Banishing presenteeism

Since joining the world of the working, oh some 10 years ago, a lot has changed for me.
My first ever job was flipping burgers; aged 16 and fresh out of high school, hoarding cash to use to get drunk after college.
When this all came to an end, after enduring an entire year in the furness (not just figuratively), I made my choices and pursued a career in software development, starting off at the lowest ranks – in fact, not even in the ranks, just somewhere to keep me in money while I learned my trade.

Anyway, 5 years after starting out with no formal skills – apart from a very keen interest that had been there for almost my entire life and a GCSE in IT – I was finally doing what I wanted to do: commercial software development.
One of the things I had learned through my experience so far was that in each job I had worked there was a notion that “you’re only doing your job if you’re seen doing your job” – while a lot of the things I was doing could be done from anywhere in the world, most of the time I was chained to a desk in a high rise building for fear of reprisals – or to be thought of as “a skiver”.

Whenever anybody would talk about somebody working from home or elsewhere, the air quotes would immediately be brought out – “‘working‘ from home”, and this kind of attitude is what has brought about a crippling culture of presenteeism.

Presenteeism is almost the opposite of absenteeism, where an individual is at work all of the time – even when ill, for fear of reprisal – and in my opinion is something that has to be addressed in order to maintain a happier, more secure workforce. If a member of staff clambers to get into the office (where they could spread germs) every day even when ill, the ramifications could be disastrous – in some cases even causing an entire workforce to become ill and thus compounding the issue to the nth degree.

And it’s not all about illness either; sometimes it’s nice to get out of the office and work in different surroundings with a different ambience. If we were allowed more space to explore our working personae, we may even find out new things about our working minds.
I, for one, like to work in a busy coffee shop – I find that in such circumstances I get a lot more done, especially with tasks like documentation. But also, when I’m working on some particularly convoluted code I like to sit outside; somewhere like a beer garden, weather permitting. It allows me to feel relaxed, like I’m not completely banging my head against a brick wall – whereas I have, on occasion, almost come to blows with my keyboard while sitting in my office doing the same thing.

It’s all about different things for different people, but this fear  – sometimes completely misguided – that if you aren’t in the office and in the presence of your boss then you aren’t going to get recognition for what you are doing, and that somehow they are thinking less of you – perhaps even worrying that they are angry at you.

I’m lucky – over the past two years I have had the ability to discover these things, and the potential benefits of working away from the office have been proved through my increased productivity and happiness levels. I get a lot more done in shorter amounts of time, my work is generally more creative, and at the same time I’m don’t feel stressed as often as I used to. I’m also lucky that I work for a small company who understand these things and are very accommodating – and who also adhere to these rules themselves.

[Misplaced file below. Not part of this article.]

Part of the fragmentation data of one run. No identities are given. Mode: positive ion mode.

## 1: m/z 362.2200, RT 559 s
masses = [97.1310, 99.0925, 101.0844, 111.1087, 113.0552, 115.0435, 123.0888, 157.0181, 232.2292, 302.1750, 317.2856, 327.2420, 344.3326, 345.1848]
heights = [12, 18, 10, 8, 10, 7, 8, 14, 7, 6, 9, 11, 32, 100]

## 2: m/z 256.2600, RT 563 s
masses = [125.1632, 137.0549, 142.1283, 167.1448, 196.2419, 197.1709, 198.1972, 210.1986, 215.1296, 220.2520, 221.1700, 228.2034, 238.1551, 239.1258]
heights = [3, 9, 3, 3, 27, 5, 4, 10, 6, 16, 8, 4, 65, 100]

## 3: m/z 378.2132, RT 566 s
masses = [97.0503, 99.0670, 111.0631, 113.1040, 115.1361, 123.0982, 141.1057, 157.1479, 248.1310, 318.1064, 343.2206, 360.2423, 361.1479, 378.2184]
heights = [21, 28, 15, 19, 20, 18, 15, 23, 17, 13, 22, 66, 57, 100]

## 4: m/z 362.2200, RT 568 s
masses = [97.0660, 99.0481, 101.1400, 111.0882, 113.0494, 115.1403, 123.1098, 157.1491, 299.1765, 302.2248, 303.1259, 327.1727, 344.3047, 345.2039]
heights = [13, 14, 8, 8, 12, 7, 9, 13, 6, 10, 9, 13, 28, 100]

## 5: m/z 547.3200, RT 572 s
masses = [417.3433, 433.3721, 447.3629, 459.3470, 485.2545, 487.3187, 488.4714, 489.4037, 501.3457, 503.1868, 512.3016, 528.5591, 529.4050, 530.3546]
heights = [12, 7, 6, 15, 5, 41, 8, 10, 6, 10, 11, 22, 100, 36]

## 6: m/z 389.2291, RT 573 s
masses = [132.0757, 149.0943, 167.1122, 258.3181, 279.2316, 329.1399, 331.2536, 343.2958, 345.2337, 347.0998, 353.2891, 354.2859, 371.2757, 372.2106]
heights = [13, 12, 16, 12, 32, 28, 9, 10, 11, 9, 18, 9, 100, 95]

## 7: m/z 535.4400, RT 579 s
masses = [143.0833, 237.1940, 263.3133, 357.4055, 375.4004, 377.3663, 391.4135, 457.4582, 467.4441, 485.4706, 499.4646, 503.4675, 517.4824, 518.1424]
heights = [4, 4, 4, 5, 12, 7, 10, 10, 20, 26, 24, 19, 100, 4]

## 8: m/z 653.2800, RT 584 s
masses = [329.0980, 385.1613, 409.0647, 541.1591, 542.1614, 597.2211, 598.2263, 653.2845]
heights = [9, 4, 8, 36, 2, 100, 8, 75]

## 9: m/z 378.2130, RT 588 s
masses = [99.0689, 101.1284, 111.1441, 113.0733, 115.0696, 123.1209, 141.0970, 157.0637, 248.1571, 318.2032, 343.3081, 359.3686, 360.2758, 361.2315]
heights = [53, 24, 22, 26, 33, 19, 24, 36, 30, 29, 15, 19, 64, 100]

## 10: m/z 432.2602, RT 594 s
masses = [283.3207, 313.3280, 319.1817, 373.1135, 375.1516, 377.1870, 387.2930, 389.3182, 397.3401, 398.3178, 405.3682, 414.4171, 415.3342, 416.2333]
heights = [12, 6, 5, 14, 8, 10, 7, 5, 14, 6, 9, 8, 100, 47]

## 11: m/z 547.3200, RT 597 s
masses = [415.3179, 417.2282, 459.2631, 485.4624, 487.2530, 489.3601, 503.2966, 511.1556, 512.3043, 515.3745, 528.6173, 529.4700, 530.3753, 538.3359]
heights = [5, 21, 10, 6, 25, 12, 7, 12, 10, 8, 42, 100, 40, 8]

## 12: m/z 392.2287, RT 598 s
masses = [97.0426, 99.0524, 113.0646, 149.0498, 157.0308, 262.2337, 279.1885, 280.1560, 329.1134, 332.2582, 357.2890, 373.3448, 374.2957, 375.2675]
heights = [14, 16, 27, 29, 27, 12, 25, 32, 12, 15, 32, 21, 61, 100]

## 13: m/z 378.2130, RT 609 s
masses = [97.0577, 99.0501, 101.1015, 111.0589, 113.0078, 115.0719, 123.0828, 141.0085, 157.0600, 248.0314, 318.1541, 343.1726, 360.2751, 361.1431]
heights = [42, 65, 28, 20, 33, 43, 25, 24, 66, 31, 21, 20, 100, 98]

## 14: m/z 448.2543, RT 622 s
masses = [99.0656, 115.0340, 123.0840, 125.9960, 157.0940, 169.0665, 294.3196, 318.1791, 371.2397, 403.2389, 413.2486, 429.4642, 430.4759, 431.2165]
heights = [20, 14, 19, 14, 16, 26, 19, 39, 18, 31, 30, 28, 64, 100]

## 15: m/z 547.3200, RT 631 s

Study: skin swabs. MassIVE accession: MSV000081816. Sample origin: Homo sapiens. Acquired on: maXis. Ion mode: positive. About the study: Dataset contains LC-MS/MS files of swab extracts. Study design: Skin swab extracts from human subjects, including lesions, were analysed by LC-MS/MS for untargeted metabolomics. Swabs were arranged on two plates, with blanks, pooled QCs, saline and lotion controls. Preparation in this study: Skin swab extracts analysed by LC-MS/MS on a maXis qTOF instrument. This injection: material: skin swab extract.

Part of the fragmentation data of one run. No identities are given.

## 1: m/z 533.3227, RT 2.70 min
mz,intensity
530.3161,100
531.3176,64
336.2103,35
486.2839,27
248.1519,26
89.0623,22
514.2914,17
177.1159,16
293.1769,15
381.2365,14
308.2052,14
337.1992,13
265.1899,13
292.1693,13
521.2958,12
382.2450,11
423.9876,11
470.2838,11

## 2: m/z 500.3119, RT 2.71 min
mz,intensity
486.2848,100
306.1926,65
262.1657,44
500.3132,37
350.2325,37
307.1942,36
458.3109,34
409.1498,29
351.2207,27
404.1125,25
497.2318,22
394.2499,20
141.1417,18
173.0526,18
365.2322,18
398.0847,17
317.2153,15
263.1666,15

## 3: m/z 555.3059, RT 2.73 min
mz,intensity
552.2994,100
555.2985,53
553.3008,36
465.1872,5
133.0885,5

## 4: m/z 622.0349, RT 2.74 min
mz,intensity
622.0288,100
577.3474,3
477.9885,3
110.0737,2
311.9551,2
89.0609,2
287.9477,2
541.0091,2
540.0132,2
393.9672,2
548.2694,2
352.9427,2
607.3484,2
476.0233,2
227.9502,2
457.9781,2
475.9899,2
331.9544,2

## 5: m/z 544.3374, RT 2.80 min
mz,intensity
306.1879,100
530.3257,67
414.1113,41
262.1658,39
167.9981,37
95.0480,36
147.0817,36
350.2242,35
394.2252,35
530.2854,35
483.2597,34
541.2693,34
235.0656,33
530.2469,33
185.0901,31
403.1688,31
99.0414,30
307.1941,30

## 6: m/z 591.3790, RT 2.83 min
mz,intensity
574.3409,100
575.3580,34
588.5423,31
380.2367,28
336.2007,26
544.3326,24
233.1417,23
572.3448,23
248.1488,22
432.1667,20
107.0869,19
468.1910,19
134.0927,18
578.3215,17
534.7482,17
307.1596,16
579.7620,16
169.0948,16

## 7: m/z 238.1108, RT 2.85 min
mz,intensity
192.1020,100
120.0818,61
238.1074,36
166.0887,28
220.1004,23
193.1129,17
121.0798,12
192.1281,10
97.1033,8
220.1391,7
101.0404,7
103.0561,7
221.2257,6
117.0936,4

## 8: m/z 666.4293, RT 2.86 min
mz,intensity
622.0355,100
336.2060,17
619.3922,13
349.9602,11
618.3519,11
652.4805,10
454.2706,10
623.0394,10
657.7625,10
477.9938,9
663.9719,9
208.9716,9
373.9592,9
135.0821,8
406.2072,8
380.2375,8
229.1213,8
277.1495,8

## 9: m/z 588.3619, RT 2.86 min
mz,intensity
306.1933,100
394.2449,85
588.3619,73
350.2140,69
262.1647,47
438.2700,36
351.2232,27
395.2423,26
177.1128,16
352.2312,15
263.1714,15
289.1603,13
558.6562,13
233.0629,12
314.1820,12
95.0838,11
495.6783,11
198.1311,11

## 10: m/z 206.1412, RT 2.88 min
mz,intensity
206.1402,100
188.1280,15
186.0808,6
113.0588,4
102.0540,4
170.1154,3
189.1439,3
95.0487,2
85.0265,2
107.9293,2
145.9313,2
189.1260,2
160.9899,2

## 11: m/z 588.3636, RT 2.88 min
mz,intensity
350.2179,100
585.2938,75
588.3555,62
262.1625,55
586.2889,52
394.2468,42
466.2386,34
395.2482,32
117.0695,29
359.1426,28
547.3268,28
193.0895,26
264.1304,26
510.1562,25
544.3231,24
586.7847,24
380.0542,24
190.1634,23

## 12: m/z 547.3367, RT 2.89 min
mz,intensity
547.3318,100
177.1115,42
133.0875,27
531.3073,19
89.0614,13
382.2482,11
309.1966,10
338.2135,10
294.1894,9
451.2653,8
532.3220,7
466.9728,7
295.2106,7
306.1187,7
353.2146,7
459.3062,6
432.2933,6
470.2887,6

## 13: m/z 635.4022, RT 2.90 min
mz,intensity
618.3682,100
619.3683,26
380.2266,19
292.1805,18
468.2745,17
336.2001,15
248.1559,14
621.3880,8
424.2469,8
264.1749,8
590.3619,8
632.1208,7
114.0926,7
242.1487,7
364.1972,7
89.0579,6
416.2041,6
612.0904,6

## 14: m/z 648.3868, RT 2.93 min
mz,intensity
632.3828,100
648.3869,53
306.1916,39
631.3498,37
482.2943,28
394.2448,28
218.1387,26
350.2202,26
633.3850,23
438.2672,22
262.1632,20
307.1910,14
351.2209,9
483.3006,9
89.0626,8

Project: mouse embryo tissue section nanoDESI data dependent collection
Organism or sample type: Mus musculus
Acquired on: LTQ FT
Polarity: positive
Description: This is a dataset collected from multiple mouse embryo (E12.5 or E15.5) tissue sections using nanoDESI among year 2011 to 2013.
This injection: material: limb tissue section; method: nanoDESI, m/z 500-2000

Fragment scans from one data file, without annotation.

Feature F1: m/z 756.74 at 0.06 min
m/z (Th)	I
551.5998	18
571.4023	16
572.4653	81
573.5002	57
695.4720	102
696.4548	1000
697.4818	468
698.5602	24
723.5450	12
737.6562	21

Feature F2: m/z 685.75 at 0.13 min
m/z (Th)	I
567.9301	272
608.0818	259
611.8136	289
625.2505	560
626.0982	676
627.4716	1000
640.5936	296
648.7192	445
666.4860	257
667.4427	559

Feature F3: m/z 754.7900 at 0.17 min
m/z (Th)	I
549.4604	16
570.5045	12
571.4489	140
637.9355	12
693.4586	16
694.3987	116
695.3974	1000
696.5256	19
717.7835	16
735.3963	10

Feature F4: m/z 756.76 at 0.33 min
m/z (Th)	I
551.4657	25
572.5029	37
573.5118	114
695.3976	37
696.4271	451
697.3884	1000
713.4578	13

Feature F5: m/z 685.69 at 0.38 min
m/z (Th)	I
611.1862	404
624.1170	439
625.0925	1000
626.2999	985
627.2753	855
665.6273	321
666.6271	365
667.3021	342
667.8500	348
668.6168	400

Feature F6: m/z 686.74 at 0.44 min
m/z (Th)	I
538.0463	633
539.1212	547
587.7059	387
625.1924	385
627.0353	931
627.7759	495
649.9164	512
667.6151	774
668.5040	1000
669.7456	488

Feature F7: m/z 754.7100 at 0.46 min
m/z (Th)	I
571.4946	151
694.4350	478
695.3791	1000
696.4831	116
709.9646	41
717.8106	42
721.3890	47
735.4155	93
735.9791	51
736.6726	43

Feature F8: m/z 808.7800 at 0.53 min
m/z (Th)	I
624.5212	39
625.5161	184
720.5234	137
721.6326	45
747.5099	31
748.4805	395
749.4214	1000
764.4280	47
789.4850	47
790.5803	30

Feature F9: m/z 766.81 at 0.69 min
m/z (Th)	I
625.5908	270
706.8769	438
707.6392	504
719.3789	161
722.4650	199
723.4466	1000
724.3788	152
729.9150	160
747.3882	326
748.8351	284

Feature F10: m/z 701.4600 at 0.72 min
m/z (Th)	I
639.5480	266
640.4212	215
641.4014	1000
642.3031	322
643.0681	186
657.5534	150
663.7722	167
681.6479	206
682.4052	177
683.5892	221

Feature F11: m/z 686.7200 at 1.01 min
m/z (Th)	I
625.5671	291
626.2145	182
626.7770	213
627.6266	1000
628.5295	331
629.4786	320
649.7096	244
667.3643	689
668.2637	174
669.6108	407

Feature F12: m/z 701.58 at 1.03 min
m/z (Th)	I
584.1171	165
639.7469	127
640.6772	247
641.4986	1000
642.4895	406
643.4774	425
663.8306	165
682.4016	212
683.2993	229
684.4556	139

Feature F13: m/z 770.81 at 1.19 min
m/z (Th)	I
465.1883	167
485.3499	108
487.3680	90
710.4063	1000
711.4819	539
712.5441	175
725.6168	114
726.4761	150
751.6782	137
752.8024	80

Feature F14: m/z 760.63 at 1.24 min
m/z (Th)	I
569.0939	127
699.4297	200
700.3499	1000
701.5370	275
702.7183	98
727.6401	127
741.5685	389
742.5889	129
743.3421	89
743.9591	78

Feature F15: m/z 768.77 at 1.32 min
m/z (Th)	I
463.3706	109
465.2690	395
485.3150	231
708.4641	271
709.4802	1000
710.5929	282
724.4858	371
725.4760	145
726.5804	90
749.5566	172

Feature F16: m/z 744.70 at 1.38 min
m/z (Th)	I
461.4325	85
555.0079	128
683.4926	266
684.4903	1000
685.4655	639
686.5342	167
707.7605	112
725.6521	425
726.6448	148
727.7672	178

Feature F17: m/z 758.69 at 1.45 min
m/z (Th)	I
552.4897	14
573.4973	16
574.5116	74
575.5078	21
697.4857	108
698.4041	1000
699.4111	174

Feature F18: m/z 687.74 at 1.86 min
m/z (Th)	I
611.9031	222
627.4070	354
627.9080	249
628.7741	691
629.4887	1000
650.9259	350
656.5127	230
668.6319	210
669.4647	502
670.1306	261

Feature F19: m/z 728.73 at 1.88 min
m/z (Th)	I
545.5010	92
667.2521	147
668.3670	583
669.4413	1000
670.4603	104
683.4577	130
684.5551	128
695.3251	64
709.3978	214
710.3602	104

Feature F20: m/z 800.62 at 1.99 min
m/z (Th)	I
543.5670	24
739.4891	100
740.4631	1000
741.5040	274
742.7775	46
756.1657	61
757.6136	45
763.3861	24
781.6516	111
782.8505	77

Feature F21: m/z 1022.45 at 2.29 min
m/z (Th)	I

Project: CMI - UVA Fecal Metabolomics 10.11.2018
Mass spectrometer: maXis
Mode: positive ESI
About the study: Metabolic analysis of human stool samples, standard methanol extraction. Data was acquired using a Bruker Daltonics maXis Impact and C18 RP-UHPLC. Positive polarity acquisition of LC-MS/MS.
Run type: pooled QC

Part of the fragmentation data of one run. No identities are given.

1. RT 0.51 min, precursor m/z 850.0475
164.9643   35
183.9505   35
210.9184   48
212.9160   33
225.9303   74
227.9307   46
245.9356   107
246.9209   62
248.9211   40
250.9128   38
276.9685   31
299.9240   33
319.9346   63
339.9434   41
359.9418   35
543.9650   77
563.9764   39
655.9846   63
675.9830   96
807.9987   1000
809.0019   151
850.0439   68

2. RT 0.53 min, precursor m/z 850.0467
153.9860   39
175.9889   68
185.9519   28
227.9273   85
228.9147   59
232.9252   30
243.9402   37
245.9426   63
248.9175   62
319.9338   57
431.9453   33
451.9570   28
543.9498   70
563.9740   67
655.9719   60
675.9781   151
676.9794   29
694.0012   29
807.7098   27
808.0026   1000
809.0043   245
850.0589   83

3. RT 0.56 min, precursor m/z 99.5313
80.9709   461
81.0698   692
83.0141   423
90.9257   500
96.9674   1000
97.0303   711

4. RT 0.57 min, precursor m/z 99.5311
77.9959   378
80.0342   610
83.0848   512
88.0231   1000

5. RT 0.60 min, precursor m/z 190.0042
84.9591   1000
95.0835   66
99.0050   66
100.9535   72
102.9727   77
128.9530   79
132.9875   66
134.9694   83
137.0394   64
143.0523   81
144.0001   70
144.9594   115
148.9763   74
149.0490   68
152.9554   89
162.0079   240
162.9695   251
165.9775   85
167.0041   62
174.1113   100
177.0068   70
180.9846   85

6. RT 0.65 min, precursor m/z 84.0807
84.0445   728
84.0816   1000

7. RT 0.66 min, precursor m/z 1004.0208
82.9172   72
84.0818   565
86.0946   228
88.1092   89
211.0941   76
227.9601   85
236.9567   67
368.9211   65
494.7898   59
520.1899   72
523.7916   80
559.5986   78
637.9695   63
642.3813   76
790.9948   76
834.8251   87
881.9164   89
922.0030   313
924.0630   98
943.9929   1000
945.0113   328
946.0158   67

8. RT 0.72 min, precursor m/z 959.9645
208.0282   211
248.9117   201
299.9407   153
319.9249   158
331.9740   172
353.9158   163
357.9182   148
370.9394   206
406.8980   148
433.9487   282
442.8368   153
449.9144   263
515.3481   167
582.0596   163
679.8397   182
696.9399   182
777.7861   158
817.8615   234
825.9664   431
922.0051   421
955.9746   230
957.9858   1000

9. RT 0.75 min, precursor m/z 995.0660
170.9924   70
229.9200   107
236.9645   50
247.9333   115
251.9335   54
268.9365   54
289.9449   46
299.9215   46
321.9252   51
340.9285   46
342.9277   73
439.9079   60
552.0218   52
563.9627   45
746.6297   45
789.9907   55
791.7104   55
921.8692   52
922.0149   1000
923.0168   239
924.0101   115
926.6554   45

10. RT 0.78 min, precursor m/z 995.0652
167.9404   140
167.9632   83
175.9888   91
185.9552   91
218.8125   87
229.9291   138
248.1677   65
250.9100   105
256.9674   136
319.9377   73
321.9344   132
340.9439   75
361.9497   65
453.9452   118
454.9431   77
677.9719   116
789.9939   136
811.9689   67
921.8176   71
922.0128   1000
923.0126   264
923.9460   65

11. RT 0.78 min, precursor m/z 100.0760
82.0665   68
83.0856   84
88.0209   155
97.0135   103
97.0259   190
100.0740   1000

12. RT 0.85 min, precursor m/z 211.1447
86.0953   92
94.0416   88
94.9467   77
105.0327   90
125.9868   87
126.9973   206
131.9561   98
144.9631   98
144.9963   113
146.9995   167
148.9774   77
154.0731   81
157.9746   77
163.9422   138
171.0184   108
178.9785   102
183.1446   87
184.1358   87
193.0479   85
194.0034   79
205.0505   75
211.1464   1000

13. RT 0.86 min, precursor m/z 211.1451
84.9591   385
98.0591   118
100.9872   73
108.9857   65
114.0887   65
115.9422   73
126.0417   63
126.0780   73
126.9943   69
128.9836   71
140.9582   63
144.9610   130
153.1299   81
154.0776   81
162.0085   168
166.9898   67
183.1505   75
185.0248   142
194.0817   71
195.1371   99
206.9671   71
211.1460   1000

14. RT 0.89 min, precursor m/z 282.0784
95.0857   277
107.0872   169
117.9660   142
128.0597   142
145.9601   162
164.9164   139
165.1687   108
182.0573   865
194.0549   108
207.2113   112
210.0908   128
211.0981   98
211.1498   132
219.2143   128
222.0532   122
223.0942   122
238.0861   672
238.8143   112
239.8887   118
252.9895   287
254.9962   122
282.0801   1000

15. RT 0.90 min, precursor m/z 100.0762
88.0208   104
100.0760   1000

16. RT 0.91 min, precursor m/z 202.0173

Of course, there needs to be a balance – working away from your colleagues too often can break down relationships and abilities to collaborate and work together. Office banter can go silent because you’re seen as a stranger and resentment can form because of these tensions.

I usually work from home on one day each week, though this isn’t a hard and fast rule – for example last week I worked every day in the office and this week, for various reasons (appointments, baby-care), I will be at home for two days, but all the while I’m happy in the knowledge that my work life is stable and that I’m doing the best I can for myself, the company I work for, the people that I work with and for my home life – because without balancing all of those things, you could truly go mad.

So go! Take your laptops, your dongles, your notepads and mobile telephones – explore the countryside and the cityscapes, find new cafés and outdoor spaces with wifi and be productive – but most of all, be happy while you do!


  1. You’re so right! This is something we were discussing just yesterday in my office. I like the office atmosphere for some tasks – collaborating on ideas, sharing information, etc – but when I need to be creative I would much rather go away somewhere. I have to do graphic design, video editing and campaign planning as part of my job and I find all of these easier when I go to the coffee shop or somewhere. I guess I am lucky that we have a coffee shop in the building, but I would still like to work from home sometimes just so the distractions aren’t there!

  2. “So ‘working from home’ can actually be just working outside the office”

    I would say so, yes. It’s just become a common lexicon.

  3. ‘Tis true. In addition I have also observed the phenomenon of ‘Work Hero’. Where people competitively strive to do the most extra work outside of work hours. At least half the people in my office never take their lunch break because they worry that this might be construed as ‘undedicated’. Not to mention the e-mails that turn up showing that these same peeps regularly still grinding away in office at 7/8 in the evening.

    Good way to burn out if you ask me.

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